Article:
What is OCD

Obsessive-compulsive disorder (OCD) is a psychiatric condition that causes people to experience intrusive and uncontrollable thoughts or obsessions, leading to repetitive behaviors or compulsions. OCD affects around 2% of the population and can have significant psychological and physical effects.

Symptoms can range from mild to severe, and treatments may include cognitive-behavioral therapy, medications, and other forms of psychotherapy. With the proper treatment, it is possible to manage the symptoms of OCD and live a whole and productive life.

Symptoms of OCD


Obsessions in OCD are recurrent, persistent, and intrusive thoughts, images, or urges that cause intense anxiety and distress. They can be about anything from contamination fears to worries about harm coming to yourself or others. Obsessions can be so distressing that they disrupt daily life, making it difficult to work, socialize or even have relationships. People with OCD often feel like they are losing control because the unwanted thoughts and images can be hard to stop.


Compulsions in OCD can involve many repetitive behaviors, such as counting, repeating words or phrases, washing, and checking. Compulsions are often used to alleviate the anxiety caused by intrusive thoughts and can be described as a way of reducing uncertainty or preventing something terrible from happening. People with OCD may feel like they have to perform these compulsions in order to ‘right’ a wrong or fix something that has gone wrong.

How to Treat OCD

One may feel ashamed about OCD, but with proper treatment, OCD can be set right.


OCD Outpatient Treatment Program is based on therapy. Cognitive-behavioral therapy (CBT) is the most commonly used psychotherapy for treating OCD. This therapy focuses on identifying and changing maladaptive behaviors, thoughts, and feelings that lead to obsessive-compulsive behavior. 

During CBT, a person learns how to recognize their triggers and replace their negative thought patterns with positive, helpful ones. Through this process, people with OCD can develop healthier coping skills, and improve their relationships and overall quality of life.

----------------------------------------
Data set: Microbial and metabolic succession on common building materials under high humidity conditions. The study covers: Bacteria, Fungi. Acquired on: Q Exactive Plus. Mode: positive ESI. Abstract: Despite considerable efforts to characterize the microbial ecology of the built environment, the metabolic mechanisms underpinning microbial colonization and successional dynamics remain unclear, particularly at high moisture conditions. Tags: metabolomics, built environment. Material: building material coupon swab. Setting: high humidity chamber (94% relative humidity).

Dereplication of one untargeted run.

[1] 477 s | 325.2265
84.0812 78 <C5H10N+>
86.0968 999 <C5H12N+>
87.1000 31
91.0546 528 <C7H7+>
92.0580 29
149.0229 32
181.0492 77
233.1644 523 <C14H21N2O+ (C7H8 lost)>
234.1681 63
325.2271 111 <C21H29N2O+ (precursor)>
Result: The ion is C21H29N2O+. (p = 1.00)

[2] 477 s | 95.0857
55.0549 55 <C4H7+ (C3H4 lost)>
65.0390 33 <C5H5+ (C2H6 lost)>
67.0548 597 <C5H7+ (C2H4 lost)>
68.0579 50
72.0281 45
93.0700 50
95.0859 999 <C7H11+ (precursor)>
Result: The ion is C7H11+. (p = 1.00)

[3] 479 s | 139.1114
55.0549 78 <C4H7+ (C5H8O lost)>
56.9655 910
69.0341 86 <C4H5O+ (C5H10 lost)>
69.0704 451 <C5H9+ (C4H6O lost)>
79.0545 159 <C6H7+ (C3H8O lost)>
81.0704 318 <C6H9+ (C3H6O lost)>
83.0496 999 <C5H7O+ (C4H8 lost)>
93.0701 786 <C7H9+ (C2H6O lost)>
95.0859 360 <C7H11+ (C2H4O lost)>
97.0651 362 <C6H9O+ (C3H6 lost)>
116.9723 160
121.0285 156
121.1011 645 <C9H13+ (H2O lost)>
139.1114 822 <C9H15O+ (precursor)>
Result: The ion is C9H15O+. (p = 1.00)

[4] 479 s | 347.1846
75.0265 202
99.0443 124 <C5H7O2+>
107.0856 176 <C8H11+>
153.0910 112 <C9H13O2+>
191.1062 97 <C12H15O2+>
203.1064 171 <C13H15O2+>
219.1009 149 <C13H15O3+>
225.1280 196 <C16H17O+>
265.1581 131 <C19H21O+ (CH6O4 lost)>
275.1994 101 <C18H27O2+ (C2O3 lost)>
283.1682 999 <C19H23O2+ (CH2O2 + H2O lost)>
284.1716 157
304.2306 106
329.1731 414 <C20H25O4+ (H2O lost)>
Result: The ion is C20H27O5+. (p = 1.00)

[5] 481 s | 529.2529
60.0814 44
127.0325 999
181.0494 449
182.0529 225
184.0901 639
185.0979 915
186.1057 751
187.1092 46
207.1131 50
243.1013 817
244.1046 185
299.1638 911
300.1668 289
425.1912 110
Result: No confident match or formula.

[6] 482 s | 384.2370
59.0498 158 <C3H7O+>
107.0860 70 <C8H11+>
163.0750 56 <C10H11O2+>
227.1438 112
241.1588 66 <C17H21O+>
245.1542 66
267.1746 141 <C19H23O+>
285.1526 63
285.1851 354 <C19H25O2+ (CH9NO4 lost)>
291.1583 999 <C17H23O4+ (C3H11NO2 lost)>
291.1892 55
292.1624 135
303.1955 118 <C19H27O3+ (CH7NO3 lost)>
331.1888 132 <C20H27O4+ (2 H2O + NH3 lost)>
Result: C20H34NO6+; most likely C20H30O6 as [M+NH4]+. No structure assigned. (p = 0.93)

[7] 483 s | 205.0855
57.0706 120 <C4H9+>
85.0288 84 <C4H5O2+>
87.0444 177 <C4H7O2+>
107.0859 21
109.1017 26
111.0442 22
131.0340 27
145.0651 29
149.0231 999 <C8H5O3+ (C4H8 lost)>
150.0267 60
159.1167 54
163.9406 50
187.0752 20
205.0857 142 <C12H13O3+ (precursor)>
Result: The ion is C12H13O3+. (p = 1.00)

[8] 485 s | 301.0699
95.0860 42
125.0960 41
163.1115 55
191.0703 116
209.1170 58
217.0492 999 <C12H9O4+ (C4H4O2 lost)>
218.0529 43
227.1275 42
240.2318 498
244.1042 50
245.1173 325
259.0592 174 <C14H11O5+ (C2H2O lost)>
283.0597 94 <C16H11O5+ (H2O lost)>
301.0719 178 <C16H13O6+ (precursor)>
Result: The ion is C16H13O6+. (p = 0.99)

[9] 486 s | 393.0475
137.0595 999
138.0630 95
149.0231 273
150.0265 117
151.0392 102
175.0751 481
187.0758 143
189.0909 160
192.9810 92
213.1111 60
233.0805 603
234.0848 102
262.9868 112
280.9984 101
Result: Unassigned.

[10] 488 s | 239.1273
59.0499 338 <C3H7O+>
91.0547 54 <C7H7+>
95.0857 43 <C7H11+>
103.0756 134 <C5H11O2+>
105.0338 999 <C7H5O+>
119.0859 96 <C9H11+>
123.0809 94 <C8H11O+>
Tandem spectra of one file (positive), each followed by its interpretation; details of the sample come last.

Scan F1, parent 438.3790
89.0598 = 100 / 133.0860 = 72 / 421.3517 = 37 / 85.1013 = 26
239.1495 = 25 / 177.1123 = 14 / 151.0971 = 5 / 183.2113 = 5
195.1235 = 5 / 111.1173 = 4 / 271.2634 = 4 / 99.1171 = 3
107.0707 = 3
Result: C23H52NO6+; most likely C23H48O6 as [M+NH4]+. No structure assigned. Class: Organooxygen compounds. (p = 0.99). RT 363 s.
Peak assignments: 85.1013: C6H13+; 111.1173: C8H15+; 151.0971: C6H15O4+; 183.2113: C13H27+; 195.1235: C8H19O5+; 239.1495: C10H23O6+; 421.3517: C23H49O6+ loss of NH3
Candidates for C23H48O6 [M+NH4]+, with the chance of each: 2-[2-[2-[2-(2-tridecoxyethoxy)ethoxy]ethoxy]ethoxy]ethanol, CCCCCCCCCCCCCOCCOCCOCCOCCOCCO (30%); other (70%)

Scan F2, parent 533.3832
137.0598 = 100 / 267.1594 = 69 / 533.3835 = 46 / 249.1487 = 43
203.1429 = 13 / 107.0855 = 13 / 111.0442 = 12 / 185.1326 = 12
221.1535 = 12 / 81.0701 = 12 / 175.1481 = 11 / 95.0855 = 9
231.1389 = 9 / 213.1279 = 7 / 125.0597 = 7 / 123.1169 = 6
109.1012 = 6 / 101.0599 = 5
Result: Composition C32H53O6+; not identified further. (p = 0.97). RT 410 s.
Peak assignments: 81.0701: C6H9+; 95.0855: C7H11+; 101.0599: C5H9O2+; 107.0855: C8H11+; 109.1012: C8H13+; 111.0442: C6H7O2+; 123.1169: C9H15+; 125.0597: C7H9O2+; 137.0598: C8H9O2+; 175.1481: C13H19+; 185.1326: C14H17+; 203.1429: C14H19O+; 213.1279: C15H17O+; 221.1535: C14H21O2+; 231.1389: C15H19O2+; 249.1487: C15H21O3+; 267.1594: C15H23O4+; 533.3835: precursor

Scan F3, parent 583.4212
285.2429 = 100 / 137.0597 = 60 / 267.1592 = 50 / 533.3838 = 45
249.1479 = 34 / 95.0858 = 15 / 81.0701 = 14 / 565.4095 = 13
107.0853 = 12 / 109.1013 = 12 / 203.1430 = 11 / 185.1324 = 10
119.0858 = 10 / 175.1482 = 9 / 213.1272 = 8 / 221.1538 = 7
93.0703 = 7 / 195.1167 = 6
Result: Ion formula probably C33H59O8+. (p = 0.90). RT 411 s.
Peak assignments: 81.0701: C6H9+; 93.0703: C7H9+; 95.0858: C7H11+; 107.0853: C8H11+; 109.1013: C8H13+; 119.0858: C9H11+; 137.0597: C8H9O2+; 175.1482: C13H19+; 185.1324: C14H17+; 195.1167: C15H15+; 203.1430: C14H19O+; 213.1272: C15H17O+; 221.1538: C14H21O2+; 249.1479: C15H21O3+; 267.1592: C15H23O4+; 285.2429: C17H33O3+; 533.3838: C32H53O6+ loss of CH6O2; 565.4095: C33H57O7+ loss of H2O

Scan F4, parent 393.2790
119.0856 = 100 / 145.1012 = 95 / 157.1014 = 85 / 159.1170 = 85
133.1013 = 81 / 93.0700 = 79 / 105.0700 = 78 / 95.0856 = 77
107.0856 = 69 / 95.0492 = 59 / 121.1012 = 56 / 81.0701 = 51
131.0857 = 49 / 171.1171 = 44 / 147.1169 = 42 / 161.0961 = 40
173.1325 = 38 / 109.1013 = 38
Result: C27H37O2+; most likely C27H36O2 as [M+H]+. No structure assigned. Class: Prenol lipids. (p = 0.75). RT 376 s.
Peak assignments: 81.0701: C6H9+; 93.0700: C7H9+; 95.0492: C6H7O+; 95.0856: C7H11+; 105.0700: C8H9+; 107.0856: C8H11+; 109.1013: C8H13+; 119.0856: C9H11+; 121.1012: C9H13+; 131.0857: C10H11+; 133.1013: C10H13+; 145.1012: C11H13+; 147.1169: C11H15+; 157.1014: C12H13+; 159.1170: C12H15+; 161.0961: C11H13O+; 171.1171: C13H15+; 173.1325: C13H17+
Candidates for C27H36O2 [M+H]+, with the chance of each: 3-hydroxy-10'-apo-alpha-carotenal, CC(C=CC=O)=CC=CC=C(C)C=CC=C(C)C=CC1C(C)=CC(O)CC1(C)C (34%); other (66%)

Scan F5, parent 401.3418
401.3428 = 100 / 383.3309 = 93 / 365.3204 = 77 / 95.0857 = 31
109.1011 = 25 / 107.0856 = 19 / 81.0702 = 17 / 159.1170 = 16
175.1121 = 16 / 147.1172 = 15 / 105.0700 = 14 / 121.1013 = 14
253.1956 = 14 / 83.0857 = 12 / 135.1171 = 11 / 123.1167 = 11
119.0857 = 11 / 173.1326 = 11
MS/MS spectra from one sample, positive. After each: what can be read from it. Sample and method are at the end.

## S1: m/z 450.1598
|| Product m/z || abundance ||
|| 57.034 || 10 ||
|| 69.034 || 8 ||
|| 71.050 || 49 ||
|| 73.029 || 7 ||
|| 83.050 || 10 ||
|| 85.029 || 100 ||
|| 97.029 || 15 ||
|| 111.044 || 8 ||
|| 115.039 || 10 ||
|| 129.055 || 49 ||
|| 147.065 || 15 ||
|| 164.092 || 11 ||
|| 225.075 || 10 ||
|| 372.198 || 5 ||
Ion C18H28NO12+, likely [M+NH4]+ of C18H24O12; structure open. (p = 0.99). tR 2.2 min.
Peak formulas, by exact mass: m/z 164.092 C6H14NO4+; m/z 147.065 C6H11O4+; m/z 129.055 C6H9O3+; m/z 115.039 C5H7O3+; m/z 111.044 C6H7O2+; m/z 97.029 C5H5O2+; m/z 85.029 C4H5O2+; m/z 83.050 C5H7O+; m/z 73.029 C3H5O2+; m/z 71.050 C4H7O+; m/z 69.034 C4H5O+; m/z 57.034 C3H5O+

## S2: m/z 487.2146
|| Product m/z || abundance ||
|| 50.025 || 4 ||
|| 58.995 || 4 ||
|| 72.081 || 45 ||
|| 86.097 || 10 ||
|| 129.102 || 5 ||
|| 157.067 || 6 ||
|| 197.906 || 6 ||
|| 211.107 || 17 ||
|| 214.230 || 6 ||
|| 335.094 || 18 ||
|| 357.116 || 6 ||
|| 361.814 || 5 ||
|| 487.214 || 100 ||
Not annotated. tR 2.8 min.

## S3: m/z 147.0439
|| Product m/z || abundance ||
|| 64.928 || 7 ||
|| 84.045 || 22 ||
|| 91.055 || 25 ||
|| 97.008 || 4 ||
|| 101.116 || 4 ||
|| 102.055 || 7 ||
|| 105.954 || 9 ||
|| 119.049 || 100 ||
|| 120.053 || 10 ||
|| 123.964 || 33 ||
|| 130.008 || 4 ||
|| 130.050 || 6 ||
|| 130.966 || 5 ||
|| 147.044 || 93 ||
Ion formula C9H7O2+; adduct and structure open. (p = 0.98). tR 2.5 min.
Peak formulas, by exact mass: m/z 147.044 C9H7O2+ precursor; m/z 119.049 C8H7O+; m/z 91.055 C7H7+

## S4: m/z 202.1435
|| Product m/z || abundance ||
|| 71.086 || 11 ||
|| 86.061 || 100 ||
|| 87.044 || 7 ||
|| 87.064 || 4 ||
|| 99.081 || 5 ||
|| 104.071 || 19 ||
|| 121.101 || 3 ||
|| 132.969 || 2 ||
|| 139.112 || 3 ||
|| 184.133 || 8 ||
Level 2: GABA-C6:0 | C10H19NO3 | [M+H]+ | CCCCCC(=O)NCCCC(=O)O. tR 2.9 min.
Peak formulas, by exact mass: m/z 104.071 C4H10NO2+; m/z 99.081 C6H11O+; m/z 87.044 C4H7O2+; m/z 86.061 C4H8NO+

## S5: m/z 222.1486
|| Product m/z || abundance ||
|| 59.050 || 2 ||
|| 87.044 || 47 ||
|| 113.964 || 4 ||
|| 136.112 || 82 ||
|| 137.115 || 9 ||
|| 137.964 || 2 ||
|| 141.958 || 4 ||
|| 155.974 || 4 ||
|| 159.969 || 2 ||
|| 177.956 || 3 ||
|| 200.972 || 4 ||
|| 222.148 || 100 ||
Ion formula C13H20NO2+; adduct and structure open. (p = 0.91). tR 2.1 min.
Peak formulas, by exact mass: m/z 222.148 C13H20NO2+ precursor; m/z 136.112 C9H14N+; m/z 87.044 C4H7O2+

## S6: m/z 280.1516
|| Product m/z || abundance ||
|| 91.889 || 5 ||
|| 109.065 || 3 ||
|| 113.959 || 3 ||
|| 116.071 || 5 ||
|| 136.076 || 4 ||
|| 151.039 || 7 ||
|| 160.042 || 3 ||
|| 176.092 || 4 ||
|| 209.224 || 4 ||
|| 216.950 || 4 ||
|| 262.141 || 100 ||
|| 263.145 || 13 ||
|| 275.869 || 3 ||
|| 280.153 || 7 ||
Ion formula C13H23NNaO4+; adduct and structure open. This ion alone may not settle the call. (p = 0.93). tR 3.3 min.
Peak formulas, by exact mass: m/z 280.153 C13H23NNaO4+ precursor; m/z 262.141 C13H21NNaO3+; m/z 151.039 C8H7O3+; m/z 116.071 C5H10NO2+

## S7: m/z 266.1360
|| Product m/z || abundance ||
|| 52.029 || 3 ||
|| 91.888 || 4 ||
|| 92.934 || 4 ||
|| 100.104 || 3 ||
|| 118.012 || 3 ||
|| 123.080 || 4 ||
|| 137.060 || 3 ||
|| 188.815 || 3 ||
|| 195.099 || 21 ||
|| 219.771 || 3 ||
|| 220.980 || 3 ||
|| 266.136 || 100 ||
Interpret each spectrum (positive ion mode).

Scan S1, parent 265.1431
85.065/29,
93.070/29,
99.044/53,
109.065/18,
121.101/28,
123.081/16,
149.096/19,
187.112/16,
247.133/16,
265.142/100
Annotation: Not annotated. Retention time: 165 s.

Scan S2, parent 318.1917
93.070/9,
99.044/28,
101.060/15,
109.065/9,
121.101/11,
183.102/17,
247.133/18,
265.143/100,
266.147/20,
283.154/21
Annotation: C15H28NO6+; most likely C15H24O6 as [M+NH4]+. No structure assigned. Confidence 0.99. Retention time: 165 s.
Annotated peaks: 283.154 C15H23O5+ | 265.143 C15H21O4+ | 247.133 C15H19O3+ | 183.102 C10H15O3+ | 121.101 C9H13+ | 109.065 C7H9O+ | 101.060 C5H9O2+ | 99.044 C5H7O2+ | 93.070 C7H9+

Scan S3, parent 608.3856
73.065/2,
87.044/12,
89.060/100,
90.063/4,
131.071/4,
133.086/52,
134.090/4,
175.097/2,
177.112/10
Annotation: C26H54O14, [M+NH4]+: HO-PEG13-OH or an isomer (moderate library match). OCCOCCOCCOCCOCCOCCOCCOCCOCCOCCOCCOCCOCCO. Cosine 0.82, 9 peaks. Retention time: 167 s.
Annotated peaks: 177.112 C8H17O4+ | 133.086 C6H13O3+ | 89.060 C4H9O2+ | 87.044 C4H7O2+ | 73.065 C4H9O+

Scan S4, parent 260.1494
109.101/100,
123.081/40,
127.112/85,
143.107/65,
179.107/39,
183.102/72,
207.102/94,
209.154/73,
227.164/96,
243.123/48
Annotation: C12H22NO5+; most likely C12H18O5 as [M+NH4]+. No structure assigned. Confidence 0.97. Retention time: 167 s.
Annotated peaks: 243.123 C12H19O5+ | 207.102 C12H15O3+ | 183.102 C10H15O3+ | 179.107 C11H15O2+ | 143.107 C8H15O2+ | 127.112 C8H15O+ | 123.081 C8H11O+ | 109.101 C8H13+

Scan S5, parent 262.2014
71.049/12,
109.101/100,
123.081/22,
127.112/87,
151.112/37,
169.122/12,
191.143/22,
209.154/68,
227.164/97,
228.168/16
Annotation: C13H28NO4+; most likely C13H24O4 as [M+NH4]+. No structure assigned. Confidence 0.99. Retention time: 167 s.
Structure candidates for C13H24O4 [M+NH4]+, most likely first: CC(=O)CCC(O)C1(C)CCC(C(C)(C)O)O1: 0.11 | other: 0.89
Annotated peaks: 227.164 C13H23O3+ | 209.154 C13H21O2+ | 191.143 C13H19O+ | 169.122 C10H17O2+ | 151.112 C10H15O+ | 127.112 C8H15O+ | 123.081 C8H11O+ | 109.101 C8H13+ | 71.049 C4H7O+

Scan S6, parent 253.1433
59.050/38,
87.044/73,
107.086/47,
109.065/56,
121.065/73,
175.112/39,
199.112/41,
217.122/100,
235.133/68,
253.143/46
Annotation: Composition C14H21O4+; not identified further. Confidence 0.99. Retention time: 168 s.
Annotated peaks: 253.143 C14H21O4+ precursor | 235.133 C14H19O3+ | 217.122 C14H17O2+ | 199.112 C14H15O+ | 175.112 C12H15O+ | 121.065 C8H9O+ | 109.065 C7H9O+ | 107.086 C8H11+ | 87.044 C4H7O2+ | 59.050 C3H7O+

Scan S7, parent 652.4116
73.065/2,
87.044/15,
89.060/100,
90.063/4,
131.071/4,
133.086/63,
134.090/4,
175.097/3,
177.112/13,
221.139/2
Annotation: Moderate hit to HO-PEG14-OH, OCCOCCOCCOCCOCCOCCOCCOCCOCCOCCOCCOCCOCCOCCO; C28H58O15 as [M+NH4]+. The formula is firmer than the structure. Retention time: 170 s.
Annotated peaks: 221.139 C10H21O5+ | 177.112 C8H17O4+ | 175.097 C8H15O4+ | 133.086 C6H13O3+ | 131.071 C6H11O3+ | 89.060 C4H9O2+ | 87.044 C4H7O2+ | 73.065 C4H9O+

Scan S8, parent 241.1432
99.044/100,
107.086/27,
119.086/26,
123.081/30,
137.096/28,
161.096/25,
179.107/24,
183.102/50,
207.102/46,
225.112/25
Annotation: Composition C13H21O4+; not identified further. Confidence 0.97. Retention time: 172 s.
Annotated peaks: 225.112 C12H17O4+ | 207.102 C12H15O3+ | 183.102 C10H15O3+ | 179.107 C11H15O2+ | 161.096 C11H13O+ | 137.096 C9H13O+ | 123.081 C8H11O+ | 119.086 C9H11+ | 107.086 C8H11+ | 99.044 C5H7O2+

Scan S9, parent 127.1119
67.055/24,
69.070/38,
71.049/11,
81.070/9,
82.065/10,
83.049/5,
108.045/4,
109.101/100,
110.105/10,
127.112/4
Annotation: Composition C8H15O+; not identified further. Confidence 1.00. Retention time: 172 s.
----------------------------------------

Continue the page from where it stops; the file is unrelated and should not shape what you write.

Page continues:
Exposure-response prevention (ERP) is another form of psychotherapy used to treat OCD. This therapy involves gradually and repeatedly confronting situations that trigger anxiety and fear while avoiding engaging in the compulsive behaviors associated with those feelings. 

By repeatedly exposing a person to anxiety-provoking situations and not providing the comfort of engaging in compulsive behaviors, ERP helps them learn how to manage their anxiety and fears without relying on compulsive behaviors. Ultimately, psychotherapy for OCD can help a person develop healthier ways of thinking and responding to situations, leading to improved mental health.


Medications are the cornerstone of treatment for OCD and can help reduce symptoms in more than half of those who have it. The most commonly prescribed medications for OCD are antidepressants, such as selective serotonin reuptake inhibitors (SSRIs). 

Other medications that may be prescribed include tricyclic antidepressants, serotonin-norepinephrine reuptake inhibitors (SNRIs), and atypical antipsychotics. While medications can be an effective treatment for OCD, it is vital to keep in mind that they take time to work, and the side effects can be challenging to manage.


Please enter your comment!
Please enter your name here